Hollywood Flashback: When Raquel Welch, Fired and Replaced by an Actress 15 Years Younger, Sued MGM (and Won)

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In 1986, Welch was accompanied by her attorney Mosk (right) for opening arguments in her breach of contract lawsuit.

"What they did was use me to get financing for the movie, then they dumped me for Debra [Winger], which they’d been planning all along," says Welch, who filed a $24 million breach of contract suit when the company abruptly booted her from the lead role of 1982's 'Cannery Row.'

This story first appeared in the 2015 Women in Entertainment issue of The Hollywood Reporter magazine.

In 1981, Raquel Welch was an unlikely heroine in the fight for actors’ rights. A few weeks into shooting MGM’s Cannery Row, the actress, then 40, abruptly was fired from her lead role opposite Nick Nolte in the film based on the John Steinbeck novel. The studio claimed Welch’s insistence on doing her hair and makeup at home rather than on set was a violation of her $250,000 pay-or-play contract. She immediately was replaced by Debra Winger, then 25, as the movie’s hooker with a heart of gold.

At first, Welch said she’d go along with the change if she were offered another film role. But the studio, then run by David Begelman, declined. Then all hell broke loose. Welch filed a $24 million breach of contract suit that was front-page news in The Hollywood Reporter. “What they did was use me to get financing for the movie, then they dumped me for Debra, which they’d been planning all along,” says Welch, now 75. “The really Machiavellian part of this is that Debra and I were represented by the same agency.”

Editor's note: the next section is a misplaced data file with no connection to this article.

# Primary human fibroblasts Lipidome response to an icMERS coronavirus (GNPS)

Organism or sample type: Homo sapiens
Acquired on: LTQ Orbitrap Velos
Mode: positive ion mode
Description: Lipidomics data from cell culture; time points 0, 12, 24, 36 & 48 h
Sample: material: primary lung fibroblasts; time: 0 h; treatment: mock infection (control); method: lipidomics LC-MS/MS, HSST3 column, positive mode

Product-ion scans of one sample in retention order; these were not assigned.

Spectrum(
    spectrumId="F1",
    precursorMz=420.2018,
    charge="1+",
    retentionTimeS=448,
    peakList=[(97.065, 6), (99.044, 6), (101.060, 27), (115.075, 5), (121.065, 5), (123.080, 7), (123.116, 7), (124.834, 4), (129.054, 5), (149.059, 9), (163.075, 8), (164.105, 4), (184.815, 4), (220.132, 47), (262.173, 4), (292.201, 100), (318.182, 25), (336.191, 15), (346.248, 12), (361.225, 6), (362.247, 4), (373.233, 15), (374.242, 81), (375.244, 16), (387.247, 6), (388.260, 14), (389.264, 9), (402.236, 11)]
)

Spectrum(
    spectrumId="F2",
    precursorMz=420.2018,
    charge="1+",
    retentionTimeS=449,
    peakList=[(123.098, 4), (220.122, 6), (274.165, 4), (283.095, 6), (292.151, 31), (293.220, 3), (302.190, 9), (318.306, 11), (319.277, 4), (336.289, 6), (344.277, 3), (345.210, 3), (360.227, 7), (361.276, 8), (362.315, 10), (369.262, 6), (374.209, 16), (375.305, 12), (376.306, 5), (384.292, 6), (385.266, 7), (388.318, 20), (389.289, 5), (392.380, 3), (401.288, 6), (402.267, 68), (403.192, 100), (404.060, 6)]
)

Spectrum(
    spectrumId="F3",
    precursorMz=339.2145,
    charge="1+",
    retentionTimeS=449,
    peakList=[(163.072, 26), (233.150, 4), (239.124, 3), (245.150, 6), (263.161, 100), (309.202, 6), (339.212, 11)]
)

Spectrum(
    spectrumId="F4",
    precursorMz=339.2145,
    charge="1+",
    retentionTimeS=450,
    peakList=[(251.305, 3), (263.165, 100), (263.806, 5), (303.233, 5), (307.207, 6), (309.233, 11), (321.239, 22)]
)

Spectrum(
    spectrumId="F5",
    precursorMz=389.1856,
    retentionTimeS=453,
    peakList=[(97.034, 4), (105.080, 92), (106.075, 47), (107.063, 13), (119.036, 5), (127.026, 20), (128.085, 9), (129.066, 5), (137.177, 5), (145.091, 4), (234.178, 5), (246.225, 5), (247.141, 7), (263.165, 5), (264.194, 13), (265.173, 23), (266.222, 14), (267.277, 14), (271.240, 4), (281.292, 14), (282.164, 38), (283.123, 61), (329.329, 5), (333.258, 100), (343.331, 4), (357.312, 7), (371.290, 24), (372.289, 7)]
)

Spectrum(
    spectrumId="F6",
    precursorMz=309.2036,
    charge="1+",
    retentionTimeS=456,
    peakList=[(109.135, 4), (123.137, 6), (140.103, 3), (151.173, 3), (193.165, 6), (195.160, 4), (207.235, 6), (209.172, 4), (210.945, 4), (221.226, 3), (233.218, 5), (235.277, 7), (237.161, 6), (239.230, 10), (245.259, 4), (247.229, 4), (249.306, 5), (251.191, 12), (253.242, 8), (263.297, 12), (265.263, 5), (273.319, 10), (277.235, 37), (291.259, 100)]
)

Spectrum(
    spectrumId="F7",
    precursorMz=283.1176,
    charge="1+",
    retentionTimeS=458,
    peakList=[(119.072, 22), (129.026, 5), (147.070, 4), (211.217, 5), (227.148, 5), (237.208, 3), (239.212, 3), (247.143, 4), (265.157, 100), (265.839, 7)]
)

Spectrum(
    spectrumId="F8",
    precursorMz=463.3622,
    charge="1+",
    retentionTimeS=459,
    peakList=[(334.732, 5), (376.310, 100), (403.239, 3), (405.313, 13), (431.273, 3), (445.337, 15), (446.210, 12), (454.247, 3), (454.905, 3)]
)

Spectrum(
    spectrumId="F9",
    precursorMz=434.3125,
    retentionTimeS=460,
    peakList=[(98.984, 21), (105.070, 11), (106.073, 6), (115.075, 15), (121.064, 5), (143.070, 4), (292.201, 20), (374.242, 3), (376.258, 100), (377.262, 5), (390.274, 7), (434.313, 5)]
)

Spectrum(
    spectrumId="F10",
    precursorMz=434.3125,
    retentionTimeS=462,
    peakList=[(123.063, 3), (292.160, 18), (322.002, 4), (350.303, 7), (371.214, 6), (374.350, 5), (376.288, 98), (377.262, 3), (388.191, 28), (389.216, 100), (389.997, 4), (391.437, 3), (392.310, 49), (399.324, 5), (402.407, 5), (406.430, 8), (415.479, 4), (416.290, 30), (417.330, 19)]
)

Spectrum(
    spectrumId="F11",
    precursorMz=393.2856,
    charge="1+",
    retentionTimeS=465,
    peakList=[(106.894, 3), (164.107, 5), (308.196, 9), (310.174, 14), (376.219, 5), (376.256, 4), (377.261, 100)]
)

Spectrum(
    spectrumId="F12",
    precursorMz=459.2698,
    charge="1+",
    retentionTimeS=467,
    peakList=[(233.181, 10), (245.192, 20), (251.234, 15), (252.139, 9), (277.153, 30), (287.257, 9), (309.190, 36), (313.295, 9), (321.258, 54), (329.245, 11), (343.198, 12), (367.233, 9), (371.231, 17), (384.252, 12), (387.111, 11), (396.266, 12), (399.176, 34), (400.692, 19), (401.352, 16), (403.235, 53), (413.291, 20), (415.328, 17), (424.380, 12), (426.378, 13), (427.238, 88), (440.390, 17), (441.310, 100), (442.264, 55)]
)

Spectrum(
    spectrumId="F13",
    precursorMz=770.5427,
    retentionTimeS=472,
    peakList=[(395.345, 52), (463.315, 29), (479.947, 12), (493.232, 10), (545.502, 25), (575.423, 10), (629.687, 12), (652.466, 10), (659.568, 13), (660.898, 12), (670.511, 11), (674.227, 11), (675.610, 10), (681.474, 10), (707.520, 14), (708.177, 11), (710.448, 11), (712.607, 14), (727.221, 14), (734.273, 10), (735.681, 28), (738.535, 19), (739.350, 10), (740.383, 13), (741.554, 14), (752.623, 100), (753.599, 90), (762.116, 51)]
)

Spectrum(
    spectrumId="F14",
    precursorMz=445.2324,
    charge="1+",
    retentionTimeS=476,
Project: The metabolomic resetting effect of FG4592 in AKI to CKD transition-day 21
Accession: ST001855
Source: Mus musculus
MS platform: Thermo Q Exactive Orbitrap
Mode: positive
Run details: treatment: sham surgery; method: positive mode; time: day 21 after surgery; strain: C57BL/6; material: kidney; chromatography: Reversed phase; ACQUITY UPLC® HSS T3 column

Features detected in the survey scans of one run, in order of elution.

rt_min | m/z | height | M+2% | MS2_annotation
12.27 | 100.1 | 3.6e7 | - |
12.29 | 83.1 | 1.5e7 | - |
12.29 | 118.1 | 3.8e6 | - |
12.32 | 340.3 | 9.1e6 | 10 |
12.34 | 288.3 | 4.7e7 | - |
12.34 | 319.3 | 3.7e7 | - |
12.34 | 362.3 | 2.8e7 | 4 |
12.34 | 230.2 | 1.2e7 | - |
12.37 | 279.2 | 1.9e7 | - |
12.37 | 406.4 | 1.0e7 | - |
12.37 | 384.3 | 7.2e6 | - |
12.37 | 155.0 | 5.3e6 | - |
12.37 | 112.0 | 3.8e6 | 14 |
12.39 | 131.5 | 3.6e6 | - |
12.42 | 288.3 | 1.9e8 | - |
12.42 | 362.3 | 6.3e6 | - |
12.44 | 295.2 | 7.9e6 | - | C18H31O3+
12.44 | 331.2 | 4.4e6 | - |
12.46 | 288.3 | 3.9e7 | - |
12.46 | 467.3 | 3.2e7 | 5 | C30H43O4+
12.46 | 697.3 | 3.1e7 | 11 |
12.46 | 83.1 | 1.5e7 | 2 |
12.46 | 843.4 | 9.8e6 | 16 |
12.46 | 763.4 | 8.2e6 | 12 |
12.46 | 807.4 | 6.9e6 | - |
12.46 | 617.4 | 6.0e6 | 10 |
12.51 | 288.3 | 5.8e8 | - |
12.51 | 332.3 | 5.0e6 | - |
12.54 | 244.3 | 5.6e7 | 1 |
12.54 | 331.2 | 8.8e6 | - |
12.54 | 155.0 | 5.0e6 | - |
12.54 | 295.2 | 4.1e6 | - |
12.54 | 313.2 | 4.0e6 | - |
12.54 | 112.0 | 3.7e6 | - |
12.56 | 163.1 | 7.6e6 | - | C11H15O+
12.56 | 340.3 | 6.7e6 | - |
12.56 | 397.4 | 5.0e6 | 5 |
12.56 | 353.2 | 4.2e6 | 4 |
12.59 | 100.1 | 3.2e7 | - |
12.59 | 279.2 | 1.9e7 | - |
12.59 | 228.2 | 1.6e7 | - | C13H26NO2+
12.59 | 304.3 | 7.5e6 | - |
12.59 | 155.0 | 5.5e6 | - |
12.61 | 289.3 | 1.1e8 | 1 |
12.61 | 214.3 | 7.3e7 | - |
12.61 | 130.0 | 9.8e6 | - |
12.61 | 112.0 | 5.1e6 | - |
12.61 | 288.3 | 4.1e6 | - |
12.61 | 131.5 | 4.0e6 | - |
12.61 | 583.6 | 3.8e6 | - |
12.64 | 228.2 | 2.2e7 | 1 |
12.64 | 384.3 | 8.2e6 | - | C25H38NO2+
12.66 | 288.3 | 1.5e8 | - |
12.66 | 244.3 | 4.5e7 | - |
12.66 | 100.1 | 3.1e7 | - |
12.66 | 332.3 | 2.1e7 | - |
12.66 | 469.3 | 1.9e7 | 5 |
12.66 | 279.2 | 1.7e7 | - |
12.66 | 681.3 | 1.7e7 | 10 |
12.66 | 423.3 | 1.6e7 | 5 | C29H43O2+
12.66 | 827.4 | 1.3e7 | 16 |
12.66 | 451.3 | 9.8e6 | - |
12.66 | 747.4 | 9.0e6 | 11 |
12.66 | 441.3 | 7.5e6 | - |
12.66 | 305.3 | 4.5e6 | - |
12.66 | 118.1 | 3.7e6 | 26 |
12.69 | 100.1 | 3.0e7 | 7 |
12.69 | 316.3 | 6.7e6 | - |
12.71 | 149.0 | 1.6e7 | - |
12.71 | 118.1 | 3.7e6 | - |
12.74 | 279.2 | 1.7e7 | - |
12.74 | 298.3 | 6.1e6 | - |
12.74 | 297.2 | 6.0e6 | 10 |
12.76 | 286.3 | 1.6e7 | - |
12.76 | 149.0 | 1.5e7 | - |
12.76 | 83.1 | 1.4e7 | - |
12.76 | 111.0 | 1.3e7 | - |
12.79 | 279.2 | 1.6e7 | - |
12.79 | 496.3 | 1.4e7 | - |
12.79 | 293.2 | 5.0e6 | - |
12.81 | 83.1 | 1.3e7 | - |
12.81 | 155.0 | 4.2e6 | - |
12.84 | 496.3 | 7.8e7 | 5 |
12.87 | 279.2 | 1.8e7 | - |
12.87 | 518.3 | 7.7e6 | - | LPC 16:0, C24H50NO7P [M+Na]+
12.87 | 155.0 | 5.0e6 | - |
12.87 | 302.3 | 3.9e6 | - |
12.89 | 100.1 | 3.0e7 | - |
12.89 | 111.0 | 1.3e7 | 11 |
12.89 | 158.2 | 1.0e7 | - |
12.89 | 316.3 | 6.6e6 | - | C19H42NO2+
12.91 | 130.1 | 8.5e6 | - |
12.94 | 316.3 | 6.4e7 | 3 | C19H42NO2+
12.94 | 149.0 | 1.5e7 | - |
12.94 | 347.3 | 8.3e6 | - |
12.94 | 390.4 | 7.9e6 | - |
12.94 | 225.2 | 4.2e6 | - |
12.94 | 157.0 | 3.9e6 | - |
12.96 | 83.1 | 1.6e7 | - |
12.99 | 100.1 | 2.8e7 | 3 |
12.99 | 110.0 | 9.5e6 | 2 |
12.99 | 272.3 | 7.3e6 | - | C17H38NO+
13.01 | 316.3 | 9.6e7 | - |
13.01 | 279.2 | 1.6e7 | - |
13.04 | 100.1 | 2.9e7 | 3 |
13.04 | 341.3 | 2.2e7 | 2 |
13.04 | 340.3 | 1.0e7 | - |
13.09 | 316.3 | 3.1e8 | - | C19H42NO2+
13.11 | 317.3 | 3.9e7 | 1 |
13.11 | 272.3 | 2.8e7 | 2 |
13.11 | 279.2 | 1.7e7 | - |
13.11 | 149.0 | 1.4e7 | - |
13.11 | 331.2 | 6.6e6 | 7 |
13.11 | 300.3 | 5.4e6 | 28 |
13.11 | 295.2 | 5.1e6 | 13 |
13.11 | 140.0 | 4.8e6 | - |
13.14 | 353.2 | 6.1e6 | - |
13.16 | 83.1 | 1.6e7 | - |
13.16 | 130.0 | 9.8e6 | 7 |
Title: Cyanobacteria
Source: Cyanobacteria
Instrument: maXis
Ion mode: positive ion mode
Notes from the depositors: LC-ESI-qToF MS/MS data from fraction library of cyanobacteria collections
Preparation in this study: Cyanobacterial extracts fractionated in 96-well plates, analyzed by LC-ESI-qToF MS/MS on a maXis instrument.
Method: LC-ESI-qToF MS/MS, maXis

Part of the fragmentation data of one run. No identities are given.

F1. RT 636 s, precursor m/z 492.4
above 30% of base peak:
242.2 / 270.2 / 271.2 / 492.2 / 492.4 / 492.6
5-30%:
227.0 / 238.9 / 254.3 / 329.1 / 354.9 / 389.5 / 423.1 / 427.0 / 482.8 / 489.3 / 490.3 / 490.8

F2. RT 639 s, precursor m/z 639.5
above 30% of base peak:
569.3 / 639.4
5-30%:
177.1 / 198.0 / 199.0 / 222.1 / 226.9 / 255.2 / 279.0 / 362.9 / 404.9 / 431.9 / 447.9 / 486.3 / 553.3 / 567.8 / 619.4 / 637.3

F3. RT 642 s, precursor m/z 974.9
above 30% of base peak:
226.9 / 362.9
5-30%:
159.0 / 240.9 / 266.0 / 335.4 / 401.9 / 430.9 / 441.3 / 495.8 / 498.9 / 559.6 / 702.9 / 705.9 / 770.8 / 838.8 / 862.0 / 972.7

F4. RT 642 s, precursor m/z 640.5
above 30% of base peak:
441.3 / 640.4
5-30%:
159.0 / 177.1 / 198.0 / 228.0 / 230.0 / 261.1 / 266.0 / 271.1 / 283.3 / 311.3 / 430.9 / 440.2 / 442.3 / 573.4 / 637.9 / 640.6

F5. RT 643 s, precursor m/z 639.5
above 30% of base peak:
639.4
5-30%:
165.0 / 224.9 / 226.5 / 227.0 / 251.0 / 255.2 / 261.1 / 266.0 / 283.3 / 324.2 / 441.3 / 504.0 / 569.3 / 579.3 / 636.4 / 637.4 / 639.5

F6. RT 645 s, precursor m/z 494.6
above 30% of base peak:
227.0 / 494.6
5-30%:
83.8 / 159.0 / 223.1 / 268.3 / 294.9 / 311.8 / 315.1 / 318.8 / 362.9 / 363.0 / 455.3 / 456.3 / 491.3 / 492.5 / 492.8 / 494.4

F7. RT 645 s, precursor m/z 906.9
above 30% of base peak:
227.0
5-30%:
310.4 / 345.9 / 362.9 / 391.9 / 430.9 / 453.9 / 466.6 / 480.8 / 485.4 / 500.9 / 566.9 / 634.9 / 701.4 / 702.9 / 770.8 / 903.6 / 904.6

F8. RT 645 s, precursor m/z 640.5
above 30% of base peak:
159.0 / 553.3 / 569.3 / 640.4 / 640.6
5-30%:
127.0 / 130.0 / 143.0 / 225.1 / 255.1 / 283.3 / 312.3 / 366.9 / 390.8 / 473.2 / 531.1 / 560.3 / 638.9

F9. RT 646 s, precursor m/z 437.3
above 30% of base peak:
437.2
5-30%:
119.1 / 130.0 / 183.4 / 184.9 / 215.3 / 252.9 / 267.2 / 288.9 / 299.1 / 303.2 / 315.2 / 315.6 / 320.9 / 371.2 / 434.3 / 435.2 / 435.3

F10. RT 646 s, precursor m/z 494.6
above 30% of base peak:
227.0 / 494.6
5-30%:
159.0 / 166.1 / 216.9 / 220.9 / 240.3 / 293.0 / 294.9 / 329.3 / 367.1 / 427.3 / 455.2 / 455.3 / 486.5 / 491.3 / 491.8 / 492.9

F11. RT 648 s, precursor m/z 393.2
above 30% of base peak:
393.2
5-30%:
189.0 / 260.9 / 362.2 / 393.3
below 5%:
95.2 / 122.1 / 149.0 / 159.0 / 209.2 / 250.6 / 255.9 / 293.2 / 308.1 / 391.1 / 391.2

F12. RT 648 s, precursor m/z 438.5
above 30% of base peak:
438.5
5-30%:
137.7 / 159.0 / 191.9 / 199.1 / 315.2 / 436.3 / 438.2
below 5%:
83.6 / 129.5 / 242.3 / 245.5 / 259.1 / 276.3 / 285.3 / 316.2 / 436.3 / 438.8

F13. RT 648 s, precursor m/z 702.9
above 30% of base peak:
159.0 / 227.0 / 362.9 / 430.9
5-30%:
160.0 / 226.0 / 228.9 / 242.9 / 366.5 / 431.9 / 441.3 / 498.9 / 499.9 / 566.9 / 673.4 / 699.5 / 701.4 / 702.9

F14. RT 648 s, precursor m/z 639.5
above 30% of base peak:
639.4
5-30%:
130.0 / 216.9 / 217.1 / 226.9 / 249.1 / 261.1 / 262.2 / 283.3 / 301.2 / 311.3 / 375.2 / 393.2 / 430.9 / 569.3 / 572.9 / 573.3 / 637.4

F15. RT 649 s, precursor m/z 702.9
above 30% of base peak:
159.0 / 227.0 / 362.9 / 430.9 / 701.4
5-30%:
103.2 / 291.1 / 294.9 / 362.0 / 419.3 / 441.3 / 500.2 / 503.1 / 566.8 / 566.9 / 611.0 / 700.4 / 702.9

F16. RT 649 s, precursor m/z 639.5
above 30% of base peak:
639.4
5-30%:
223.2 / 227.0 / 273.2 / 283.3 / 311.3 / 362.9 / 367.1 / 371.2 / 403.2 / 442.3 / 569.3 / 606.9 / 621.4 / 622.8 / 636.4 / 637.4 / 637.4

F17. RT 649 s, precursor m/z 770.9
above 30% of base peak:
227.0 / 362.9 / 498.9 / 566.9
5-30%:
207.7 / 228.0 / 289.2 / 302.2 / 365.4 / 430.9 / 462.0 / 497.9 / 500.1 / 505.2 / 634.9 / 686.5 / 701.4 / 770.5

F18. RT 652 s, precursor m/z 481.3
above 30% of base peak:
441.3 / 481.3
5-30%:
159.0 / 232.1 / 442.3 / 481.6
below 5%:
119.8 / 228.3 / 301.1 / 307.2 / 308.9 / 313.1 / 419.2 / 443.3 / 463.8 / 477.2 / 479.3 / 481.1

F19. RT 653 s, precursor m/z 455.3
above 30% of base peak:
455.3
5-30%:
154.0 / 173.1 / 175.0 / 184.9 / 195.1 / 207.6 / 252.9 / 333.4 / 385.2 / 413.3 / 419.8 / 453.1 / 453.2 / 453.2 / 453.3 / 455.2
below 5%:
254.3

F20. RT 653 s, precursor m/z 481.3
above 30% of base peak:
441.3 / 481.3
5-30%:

When the suit went to trial, Welch had a highpowered attorney in Edward Mosk. In his closing arguments, Mosk said the case was an example of “arrogant corporate executives acting without regard for human beings.” MGM’s lawyer said the studio fired Welch because she was a “temperamental actress ... who, if she could not have her own way, refused to talk to the producer [and] director.” The jury sided with Welch, who reacted to the verdict by raising both fists in the air. Seven years later, an appeals court upheld the ruling in the “bad-faith discharge case” and awarded her $10 million ($20 million today), $8 million of which was for punitive damages.

Welch says that despite the win, she wishes the whole episode never had happened. “I needed to clear my name,” she says. “But since that time, I’ve never starred in a major motion picture. That’s not the outcome I was looking for.” Welch ended up making more money from Cannery Row than MGM did: The $11 million production earned $5 million domestically.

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